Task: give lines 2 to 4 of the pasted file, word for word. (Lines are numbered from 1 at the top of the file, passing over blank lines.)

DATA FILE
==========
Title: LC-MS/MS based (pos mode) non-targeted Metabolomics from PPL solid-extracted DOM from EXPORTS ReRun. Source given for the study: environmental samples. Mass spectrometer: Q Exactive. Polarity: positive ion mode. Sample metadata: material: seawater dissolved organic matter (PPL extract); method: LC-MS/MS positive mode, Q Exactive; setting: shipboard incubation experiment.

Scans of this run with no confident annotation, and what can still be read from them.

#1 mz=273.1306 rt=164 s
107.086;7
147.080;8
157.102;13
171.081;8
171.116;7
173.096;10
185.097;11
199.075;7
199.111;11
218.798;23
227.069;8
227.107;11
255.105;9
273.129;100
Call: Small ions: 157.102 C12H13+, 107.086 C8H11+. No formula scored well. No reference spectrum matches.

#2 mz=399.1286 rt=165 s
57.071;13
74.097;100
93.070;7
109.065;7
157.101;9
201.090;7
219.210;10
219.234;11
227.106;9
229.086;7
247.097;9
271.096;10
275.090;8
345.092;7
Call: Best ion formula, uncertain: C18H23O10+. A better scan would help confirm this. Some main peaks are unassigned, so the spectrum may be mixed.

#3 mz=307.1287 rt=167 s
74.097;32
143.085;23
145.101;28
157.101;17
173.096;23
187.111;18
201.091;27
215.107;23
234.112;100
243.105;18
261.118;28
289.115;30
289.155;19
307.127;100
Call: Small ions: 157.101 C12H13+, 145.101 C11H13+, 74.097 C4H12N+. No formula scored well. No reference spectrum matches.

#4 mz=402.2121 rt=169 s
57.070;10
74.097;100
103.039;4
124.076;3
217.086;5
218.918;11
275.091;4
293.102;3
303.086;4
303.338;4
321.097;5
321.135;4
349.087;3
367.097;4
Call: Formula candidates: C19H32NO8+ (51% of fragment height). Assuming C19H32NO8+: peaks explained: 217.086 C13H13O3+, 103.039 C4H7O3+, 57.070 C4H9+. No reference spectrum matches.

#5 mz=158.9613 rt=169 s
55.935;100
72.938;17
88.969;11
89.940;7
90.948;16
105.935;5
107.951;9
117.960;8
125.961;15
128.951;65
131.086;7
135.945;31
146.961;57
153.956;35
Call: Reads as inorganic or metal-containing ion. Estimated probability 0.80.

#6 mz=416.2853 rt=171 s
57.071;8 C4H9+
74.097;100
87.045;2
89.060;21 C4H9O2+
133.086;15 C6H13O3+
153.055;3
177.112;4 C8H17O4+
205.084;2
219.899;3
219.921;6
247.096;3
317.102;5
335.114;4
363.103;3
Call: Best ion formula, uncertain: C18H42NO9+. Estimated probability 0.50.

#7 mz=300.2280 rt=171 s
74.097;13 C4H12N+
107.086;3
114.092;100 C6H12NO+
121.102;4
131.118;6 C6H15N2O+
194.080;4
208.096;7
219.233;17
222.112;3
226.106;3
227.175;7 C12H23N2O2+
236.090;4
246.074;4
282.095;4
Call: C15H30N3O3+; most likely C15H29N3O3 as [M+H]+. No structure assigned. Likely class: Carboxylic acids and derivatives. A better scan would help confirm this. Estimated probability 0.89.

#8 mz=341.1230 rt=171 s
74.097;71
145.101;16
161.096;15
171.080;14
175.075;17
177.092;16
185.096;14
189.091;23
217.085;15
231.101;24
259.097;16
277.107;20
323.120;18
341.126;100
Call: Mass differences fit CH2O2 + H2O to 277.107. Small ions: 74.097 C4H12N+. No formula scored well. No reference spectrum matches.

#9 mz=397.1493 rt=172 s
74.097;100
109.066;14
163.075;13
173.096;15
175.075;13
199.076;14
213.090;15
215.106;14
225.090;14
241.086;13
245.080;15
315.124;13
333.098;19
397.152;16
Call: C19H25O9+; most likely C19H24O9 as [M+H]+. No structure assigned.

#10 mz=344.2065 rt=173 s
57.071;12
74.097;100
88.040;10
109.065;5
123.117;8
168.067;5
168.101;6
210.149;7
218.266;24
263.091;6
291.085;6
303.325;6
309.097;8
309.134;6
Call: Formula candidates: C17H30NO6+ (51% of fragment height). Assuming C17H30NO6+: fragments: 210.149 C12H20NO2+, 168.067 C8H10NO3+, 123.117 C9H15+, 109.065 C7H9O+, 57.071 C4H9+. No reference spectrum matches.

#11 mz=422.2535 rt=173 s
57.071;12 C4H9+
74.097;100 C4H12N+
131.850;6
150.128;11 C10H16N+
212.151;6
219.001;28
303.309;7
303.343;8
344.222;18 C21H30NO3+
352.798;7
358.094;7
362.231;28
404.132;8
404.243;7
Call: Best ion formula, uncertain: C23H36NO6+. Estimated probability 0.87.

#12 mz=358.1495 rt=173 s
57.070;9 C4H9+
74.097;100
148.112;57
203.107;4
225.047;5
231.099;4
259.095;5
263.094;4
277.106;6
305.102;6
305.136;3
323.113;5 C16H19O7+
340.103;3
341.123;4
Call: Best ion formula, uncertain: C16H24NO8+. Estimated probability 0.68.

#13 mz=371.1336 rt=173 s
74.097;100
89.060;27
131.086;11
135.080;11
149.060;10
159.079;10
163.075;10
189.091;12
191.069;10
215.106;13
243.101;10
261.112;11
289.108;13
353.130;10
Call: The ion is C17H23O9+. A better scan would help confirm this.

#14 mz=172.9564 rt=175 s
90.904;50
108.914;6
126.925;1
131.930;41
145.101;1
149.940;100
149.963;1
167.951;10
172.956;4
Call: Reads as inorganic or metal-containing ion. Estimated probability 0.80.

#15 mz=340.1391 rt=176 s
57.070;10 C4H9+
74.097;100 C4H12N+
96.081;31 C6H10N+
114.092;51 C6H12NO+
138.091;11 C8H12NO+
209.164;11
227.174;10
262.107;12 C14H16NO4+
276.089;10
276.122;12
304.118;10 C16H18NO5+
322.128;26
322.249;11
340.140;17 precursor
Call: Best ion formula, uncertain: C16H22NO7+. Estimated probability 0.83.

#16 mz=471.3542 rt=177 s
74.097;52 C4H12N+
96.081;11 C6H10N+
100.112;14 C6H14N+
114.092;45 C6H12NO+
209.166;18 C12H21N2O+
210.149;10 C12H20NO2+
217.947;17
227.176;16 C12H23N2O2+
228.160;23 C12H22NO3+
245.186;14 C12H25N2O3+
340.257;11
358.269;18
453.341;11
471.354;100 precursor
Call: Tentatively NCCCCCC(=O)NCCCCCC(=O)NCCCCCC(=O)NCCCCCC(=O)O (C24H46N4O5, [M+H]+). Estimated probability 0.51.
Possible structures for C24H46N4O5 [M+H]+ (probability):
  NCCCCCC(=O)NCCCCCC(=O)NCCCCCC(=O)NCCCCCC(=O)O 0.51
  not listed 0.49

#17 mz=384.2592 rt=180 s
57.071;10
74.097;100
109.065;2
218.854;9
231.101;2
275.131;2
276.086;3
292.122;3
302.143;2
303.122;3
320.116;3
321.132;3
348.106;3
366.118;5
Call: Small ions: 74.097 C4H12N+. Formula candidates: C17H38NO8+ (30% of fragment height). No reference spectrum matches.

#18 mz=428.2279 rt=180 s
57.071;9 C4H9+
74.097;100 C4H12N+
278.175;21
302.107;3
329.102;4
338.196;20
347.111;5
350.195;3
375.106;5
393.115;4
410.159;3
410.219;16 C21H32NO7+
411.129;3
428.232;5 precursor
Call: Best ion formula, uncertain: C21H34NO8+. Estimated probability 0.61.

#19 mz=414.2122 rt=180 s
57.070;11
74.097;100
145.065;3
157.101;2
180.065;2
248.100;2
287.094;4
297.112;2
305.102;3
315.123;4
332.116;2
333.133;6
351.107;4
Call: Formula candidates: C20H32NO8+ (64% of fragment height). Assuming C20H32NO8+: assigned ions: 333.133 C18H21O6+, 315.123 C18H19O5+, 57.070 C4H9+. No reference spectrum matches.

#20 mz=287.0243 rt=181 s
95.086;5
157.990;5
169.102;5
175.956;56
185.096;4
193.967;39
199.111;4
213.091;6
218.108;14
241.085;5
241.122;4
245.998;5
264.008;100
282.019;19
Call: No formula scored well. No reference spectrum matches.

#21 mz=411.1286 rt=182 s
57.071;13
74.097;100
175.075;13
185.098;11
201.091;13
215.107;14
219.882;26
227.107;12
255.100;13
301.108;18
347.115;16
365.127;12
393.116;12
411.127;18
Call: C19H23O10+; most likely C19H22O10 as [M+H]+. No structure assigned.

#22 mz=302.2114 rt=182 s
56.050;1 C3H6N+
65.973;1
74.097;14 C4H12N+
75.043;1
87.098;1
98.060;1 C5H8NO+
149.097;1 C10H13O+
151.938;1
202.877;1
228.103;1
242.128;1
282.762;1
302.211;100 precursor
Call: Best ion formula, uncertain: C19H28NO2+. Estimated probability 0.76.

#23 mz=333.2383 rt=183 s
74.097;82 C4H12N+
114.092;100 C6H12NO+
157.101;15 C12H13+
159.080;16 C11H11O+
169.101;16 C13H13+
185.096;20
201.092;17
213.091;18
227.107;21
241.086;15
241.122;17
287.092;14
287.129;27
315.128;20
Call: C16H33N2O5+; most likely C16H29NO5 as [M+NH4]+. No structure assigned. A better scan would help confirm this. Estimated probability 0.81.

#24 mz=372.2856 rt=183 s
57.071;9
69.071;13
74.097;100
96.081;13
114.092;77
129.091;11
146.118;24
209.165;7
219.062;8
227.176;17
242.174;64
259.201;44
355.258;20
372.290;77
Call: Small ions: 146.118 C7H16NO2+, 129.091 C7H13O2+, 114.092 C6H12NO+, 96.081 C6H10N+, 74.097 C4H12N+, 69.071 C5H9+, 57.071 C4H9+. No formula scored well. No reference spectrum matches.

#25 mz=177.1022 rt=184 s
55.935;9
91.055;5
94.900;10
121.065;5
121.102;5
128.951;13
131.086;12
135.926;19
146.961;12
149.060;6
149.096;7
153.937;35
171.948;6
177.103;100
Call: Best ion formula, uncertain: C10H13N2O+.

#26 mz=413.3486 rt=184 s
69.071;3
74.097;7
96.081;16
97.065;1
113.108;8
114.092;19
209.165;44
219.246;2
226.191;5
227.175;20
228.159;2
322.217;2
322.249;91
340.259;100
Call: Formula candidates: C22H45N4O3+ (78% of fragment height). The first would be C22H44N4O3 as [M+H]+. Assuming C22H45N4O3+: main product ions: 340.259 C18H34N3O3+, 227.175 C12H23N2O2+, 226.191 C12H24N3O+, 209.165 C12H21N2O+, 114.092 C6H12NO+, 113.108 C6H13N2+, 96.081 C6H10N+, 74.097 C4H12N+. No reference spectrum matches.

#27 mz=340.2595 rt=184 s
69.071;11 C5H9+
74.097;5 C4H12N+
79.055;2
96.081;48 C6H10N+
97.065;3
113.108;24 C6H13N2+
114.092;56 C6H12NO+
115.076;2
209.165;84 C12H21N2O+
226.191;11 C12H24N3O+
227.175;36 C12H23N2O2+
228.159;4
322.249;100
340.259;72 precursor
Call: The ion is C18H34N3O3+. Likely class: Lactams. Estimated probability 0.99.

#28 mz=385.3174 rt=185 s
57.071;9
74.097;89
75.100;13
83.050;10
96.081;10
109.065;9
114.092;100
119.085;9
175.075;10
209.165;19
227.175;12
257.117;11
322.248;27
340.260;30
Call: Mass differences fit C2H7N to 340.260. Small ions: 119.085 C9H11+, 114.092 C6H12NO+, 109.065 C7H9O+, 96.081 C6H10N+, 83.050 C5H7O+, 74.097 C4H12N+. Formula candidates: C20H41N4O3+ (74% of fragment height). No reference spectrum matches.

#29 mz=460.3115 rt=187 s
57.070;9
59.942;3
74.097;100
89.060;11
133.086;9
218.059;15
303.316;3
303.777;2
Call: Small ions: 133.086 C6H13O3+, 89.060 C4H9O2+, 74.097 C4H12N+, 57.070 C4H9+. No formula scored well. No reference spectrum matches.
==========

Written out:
Scans of this run with no confident annotation, and what can still be read from them.

#1 mz=273.1306 rt=164 s
107.086;7